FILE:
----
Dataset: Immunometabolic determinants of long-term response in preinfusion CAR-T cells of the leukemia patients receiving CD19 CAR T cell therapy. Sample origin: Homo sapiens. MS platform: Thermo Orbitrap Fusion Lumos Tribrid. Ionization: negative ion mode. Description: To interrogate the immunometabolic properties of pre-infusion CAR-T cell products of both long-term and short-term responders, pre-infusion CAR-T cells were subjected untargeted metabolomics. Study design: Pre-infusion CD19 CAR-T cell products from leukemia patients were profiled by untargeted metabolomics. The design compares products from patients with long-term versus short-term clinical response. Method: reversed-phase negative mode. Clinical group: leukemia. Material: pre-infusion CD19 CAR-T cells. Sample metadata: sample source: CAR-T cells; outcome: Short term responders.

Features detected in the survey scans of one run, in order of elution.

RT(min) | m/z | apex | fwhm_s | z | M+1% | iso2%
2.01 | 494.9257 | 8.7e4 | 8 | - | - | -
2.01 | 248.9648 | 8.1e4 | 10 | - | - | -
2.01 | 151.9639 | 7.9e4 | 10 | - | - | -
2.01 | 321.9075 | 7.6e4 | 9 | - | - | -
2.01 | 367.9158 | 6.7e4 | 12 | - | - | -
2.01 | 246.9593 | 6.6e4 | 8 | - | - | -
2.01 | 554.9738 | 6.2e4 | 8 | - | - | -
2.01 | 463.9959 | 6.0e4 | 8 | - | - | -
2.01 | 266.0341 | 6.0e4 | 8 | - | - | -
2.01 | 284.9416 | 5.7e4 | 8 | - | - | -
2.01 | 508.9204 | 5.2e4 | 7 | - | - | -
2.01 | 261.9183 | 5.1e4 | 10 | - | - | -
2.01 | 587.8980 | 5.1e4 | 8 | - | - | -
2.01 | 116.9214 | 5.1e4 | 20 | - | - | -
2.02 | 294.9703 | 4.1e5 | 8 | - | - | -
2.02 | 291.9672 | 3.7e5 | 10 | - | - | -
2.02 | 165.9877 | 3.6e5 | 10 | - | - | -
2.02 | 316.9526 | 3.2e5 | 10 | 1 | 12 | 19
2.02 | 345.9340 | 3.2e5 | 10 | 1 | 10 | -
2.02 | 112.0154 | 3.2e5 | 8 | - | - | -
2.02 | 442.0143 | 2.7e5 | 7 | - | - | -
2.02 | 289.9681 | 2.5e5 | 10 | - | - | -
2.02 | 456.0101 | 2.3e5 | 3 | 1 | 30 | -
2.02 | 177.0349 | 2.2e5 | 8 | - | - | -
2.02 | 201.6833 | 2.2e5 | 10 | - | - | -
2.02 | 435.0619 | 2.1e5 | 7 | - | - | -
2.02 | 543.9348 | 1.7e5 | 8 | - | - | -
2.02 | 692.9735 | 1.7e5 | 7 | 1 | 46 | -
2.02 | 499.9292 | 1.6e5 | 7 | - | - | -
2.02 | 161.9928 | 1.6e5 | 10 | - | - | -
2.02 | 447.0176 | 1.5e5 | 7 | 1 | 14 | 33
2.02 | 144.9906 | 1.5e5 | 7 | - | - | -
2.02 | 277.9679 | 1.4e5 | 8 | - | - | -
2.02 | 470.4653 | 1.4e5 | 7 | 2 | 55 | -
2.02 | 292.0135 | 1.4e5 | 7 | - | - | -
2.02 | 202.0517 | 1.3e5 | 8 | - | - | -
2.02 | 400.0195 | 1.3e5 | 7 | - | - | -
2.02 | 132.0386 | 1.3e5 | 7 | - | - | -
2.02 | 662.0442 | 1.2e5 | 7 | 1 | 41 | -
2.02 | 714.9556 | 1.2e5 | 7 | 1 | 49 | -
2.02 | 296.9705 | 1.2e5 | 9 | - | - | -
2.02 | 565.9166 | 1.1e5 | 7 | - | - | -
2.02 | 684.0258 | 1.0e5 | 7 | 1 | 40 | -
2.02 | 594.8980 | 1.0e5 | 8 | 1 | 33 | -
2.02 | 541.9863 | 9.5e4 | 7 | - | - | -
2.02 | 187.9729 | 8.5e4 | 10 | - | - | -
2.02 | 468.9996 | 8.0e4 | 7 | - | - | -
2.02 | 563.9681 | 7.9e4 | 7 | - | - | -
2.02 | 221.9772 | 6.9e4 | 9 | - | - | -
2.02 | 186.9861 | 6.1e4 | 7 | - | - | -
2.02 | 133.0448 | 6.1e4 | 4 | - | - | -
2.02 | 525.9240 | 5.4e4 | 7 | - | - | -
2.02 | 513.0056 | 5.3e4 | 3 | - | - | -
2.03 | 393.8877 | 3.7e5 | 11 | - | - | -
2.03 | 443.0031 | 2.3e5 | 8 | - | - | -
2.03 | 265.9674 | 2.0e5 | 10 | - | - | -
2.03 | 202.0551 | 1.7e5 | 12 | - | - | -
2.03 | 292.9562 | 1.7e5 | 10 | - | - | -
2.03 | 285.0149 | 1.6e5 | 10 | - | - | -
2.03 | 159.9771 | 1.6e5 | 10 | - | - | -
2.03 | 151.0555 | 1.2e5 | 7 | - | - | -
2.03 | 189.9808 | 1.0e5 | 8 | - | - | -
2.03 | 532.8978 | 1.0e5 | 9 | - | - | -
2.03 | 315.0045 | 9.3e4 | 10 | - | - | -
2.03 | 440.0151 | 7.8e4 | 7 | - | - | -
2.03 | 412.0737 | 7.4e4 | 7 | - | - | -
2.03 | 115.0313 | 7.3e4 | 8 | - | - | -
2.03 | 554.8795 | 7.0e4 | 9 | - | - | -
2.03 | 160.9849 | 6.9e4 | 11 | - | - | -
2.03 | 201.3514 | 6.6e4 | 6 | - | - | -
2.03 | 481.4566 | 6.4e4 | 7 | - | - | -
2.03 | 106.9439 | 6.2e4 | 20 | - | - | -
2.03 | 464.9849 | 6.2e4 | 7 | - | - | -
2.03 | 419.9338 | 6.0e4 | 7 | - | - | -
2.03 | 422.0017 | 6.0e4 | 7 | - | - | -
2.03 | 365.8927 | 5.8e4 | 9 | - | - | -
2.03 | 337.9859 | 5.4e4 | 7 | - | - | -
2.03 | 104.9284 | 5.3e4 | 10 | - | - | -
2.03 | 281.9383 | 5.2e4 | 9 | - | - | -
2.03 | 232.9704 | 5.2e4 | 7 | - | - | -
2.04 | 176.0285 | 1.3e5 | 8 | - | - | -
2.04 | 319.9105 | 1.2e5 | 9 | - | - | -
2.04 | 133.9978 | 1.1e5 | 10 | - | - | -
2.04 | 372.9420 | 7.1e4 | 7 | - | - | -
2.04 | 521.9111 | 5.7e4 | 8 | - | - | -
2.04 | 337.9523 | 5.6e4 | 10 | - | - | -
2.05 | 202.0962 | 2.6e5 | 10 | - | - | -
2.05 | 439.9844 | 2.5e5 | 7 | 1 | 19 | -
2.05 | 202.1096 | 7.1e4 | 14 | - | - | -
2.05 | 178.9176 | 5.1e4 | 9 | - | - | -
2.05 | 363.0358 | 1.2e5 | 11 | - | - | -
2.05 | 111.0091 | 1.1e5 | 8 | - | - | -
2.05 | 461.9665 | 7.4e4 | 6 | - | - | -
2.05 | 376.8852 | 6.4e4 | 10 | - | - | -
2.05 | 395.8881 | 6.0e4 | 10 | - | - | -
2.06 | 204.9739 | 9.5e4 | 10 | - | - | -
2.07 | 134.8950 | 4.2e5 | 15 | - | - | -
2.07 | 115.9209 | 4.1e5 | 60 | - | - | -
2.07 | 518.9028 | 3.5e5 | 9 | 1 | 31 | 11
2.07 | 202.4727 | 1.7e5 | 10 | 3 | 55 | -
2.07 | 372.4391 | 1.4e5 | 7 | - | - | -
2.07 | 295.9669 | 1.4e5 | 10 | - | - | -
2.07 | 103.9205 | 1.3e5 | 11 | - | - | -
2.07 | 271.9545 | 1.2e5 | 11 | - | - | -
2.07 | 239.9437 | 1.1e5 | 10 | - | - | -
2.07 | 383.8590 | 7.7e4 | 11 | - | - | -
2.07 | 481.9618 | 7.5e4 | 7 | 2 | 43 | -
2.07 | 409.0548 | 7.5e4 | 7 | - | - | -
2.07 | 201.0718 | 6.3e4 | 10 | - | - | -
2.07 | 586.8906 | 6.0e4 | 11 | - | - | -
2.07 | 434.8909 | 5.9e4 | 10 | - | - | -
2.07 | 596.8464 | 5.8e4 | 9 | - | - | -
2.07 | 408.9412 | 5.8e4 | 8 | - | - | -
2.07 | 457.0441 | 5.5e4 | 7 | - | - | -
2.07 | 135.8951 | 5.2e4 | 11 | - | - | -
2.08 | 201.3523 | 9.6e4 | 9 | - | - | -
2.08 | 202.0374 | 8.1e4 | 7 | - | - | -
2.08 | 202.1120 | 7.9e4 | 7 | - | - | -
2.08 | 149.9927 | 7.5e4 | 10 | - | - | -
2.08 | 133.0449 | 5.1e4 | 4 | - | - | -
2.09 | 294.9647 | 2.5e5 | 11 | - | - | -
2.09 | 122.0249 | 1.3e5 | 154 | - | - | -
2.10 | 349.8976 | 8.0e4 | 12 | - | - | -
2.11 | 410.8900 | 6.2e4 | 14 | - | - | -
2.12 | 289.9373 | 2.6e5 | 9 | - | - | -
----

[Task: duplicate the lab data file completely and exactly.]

Dataset: Immunometabolic determinants of long-term response in preinfusion CAR-T cells of the leukemia patients receiving CD19 CAR T cell therapy. Sample origin: Homo sapiens. MS platform: Thermo Orbitrap Fusion Lumos Tribrid. Ionization: negative ion mode. Description: To interrogate the immunometabolic properties of pre-infusion CAR-T cell products of both long-term and short-term responders, pre-infusion CAR-T cells were subjected untargeted metabolomics. Study design: Pre-infusion CD19 CAR-T cell products from leukemia patients were profiled by untargeted metabolomics. The design compares products from patients with long-term versus short-term clinical response. Method: reversed-phase negative mode. Clinical group: leukemia. Material: pre-infusion CD19 CAR-T cells. Sample metadata: sample source: CAR-T cells; outcome: Short term responders.

Features detected in the survey scans of one run, in order of elution.

RT(min) | m/z | apex | fwhm_s | z | M+1% | iso2%
2.01 | 494.9257 | 8.7e4 | 8 | - | - | -
2.01 | 248.9648 | 8.1e4 | 10 | - | - | -
2.01 | 151.9639 | 7.9e4 | 10 | - | - | -
2.01 | 321.9075 | 7.6e4 | 9 | - | - | -
2.01 | 367.9158 | 6.7e4 | 12 | - | - | -
2.01 | 246.9593 | 6.6e4 | 8 | - | - | -
2.01 | 554.9738 | 6.2e4 | 8 | - | - | -
2.01 | 463.9959 | 6.0e4 | 8 | - | - | -
2.01 | 266.0341 | 6.0e4 | 8 | - | - | -
2.01 | 284.9416 | 5.7e4 | 8 | - | - | -
2.01 | 508.9204 | 5.2e4 | 7 | - | - | -
2.01 | 261.9183 | 5.1e4 | 10 | - | - | -
2.01 | 587.8980 | 5.1e4 | 8 | - | - | -
2.01 | 116.9214 | 5.1e4 | 20 | - | - | -
2.02 | 294.9703 | 4.1e5 | 8 | - | - | -
2.02 | 291.9672 | 3.7e5 | 10 | - | - | -
2.02 | 165.9877 | 3.6e5 | 10 | - | - | -
2.02 | 316.9526 | 3.2e5 | 10 | 1 | 12 | 19
2.02 | 345.9340 | 3.2e5 | 10 | 1 | 10 | -
2.02 | 112.0154 | 3.2e5 | 8 | - | - | -
2.02 | 442.0143 | 2.7e5 | 7 | - | - | -
2.02 | 289.9681 | 2.5e5 | 10 | - | - | -
2.02 | 456.0101 | 2.3e5 | 3 | 1 | 30 | -
2.02 | 177.0349 | 2.2e5 | 8 | - | - | -
2.02 | 201.6833 | 2.2e5 | 10 | - | - | -
2.02 | 435.0619 | 2.1e5 | 7 | - | - | -
2.02 | 543.9348 | 1.7e5 | 8 | - | - | -
2.02 | 692.9735 | 1.7e5 | 7 | 1 | 46 | -
2.02 | 499.9292 | 1.6e5 | 7 | - | - | -
2.02 | 161.9928 | 1.6e5 | 10 | - | - | -
2.02 | 447.0176 | 1.5e5 | 7 | 1 | 14 | 33
2.02 | 144.9906 | 1.5e5 | 7 | - | - | -
2.02 | 277.9679 | 1.4e5 | 8 | - | - | -
2.02 | 470.4653 | 1.4e5 | 7 | 2 | 55 | -
2.02 | 292.0135 | 1.4e5 | 7 | - | - | -
2.02 | 202.0517 | 1.3e5 | 8 | - | - | -
2.02 | 400.0195 | 1.3e5 | 7 | - | - | -
2.02 | 132.0386 | 1.3e5 | 7 | - | - | -
2.02 | 662.0442 | 1.2e5 | 7 | 1 | 41 | -
2.02 | 714.9556 | 1.2e5 | 7 | 1 | 49 | -
2.02 | 296.9705 | 1.2e5 | 9 | - | - | -
2.02 | 565.9166 | 1.1e5 | 7 | - | - | -
2.02 | 684.0258 | 1.0e5 | 7 | 1 | 40 | -
2.02 | 594.8980 | 1.0e5 | 8 | 1 | 33 | -
2.02 | 541.9863 | 9.5e4 | 7 | - | - | -
2.02 | 187.9729 | 8.5e4 | 10 | - | - | -
2.02 | 468.9996 | 8.0e4 | 7 | - | - | -
2.02 | 563.9681 | 7.9e4 | 7 | - | - | -
2.02 | 221.9772 | 6.9e4 | 9 | - | - | -
2.02 | 186.9861 | 6.1e4 | 7 | - | - | -
2.02 | 133.0448 | 6.1e4 | 4 | - | - | -
2.02 | 525.9240 | 5.4e4 | 7 | - | - | -
2.02 | 513.0056 | 5.3e4 | 3 | - | - | -
2.03 | 393.8877 | 3.7e5 | 11 | - | - | -
2.03 | 443.0031 | 2.3e5 | 8 | - | - | -
2.03 | 265.9674 | 2.0e5 | 10 | - | - | -
2.03 | 202.0551 | 1.7e5 | 12 | - | - | -
2.03 | 292.9562 | 1.7e5 | 10 | - | - | -
2.03 | 285.0149 | 1.6e5 | 10 | - | - | -
2.03 | 159.9771 | 1.6e5 | 10 | - | - | -
2.03 | 151.0555 | 1.2e5 | 7 | - | - | -
2.03 | 189.9808 | 1.0e5 | 8 | - | - | -
2.03 | 532.8978 | 1.0e5 | 9 | - | - | -
2.03 | 315.0045 | 9.3e4 | 10 | - | - | -
2.03 | 440.0151 | 7.8e4 | 7 | - | - | -
2.03 | 412.0737 | 7.4e4 | 7 | - | - | -
2.03 | 115.0313 | 7.3e4 | 8 | - | - | -
2.03 | 554.8795 | 7.0e4 | 9 | - | - | -
2.03 | 160.9849 | 6.9e4 | 11 | - | - | -
2.03 | 201.3514 | 6.6e4 | 6 | - | - | -
2.03 | 481.4566 | 6.4e4 | 7 | - | - | -
2.03 | 106.9439 | 6.2e4 | 20 | - | - | -
2.03 | 464.9849 | 6.2e4 | 7 | - | - | -
2.03 | 419.9338 | 6.0e4 | 7 | - | - | -
2.03 | 422.0017 | 6.0e4 | 7 | - | - | -
2.03 | 365.8927 | 5.8e4 | 9 | - | - | -
2.03 | 337.9859 | 5.4e4 | 7 | - | - | -
2.03 | 104.9284 | 5.3e4 | 10 | - | - | -
2.03 | 281.9383 | 5.2e4 | 9 | - | - | -
2.03 | 232.9704 | 5.2e4 | 7 | - | - | -
2.04 | 176.0285 | 1.3e5 | 8 | - | - | -
2.04 | 319.9105 | 1.2e5 | 9 | - | - | -
2.04 | 133.9978 | 1.1e5 | 10 | - | - | -
2.04 | 372.9420 | 7.1e4 | 7 | - | - | -
2.04 | 521.9111 | 5.7e4 | 8 | - | - | -
2.04 | 337.9523 | 5.6e4 | 10 | - | - | -
2.05 | 202.0962 | 2.6e5 | 10 | - | - | -
2.05 | 439.9844 | 2.5e5 | 7 | 1 | 19 | -
2.05 | 202.1096 | 7.1e4 | 14 | - | - | -
2.05 | 178.9176 | 5.1e4 | 9 | - | - | -
2.05 | 363.0358 | 1.2e5 | 11 | - | - | -
2.05 | 111.0091 | 1.1e5 | 8 | - | - | -
2.05 | 461.9665 | 7.4e4 | 6 | - | - | -
2.05 | 376.8852 | 6.4e4 | 10 | - | - | -
2.05 | 395.8881 | 6.0e4 | 10 | - | - | -
2.06 | 204.9739 | 9.5e4 | 10 | - | - | -
2.07 | 134.8950 | 4.2e5 | 15 | - | - | -
2.07 | 115.9209 | 4.1e5 | 60 | - | - | -
2.07 | 518.9028 | 3.5e5 | 9 | 1 | 31 | 11
2.07 | 202.4727 | 1.7e5 | 10 | 3 | 55 | -
2.07 | 372.4391 | 1.4e5 | 7 | - | - | -
2.07 | 295.9669 | 1.4e5 | 10 | - | - | -
2.07 | 103.9205 | 1.3e5 | 11 | - | - | -
2.07 | 271.9545 | 1.2e5 | 11 | - | - | -
2.07 | 239.9437 | 1.1e5 | 10 | - | - | -
2.07 | 383.8590 | 7.7e4 | 11 | - | - | -
2.07 | 481.9618 | 7.5e4 | 7 | 2 | 43 | -
2.07 | 409.0548 | 7.5e4 | 7 | - | - | -
2.07 | 201.0718 | 6.3e4 | 10 | - | - | -
2.07 | 586.8906 | 6.0e4 | 11 | - | - | -
2.07 | 434.8909 | 5.9e4 | 10 | - | - | -
2.07 | 596.8464 | 5.8e4 | 9 | - | - | -
2.07 | 408.9412 | 5.8e4 | 8 | - | - | -
2.07 | 457.0441 | 5.5e4 | 7 | - | - | -
2.07 | 135.8951 | 5.2e4 | 11 | - | - | -
2.08 | 201.3523 | 9.6e4 | 9 | - | - | -
2.08 | 202.0374 | 8.1e4 | 7 | - | - | -
2.08 | 202.1120 | 7.9e4 | 7 | - | - | -
2.08 | 149.9927 | 7.5e4 | 10 | - | - | -
2.08 | 133.0449 | 5.1e4 | 4 | - | - | -
2.09 | 294.9647 | 2.5e5 | 11 | - | - | -
2.09 | 122.0249 | 1.3e5 | 154 | - | - | -
2.10 | 349.8976 | 8.0e4 | 12 | - | - | -
2.11 | 410.8900 | 6.2e4 | 14 | - | - | -
2.12 | 289.9373 | 2.6e5 | 9 | - | - | -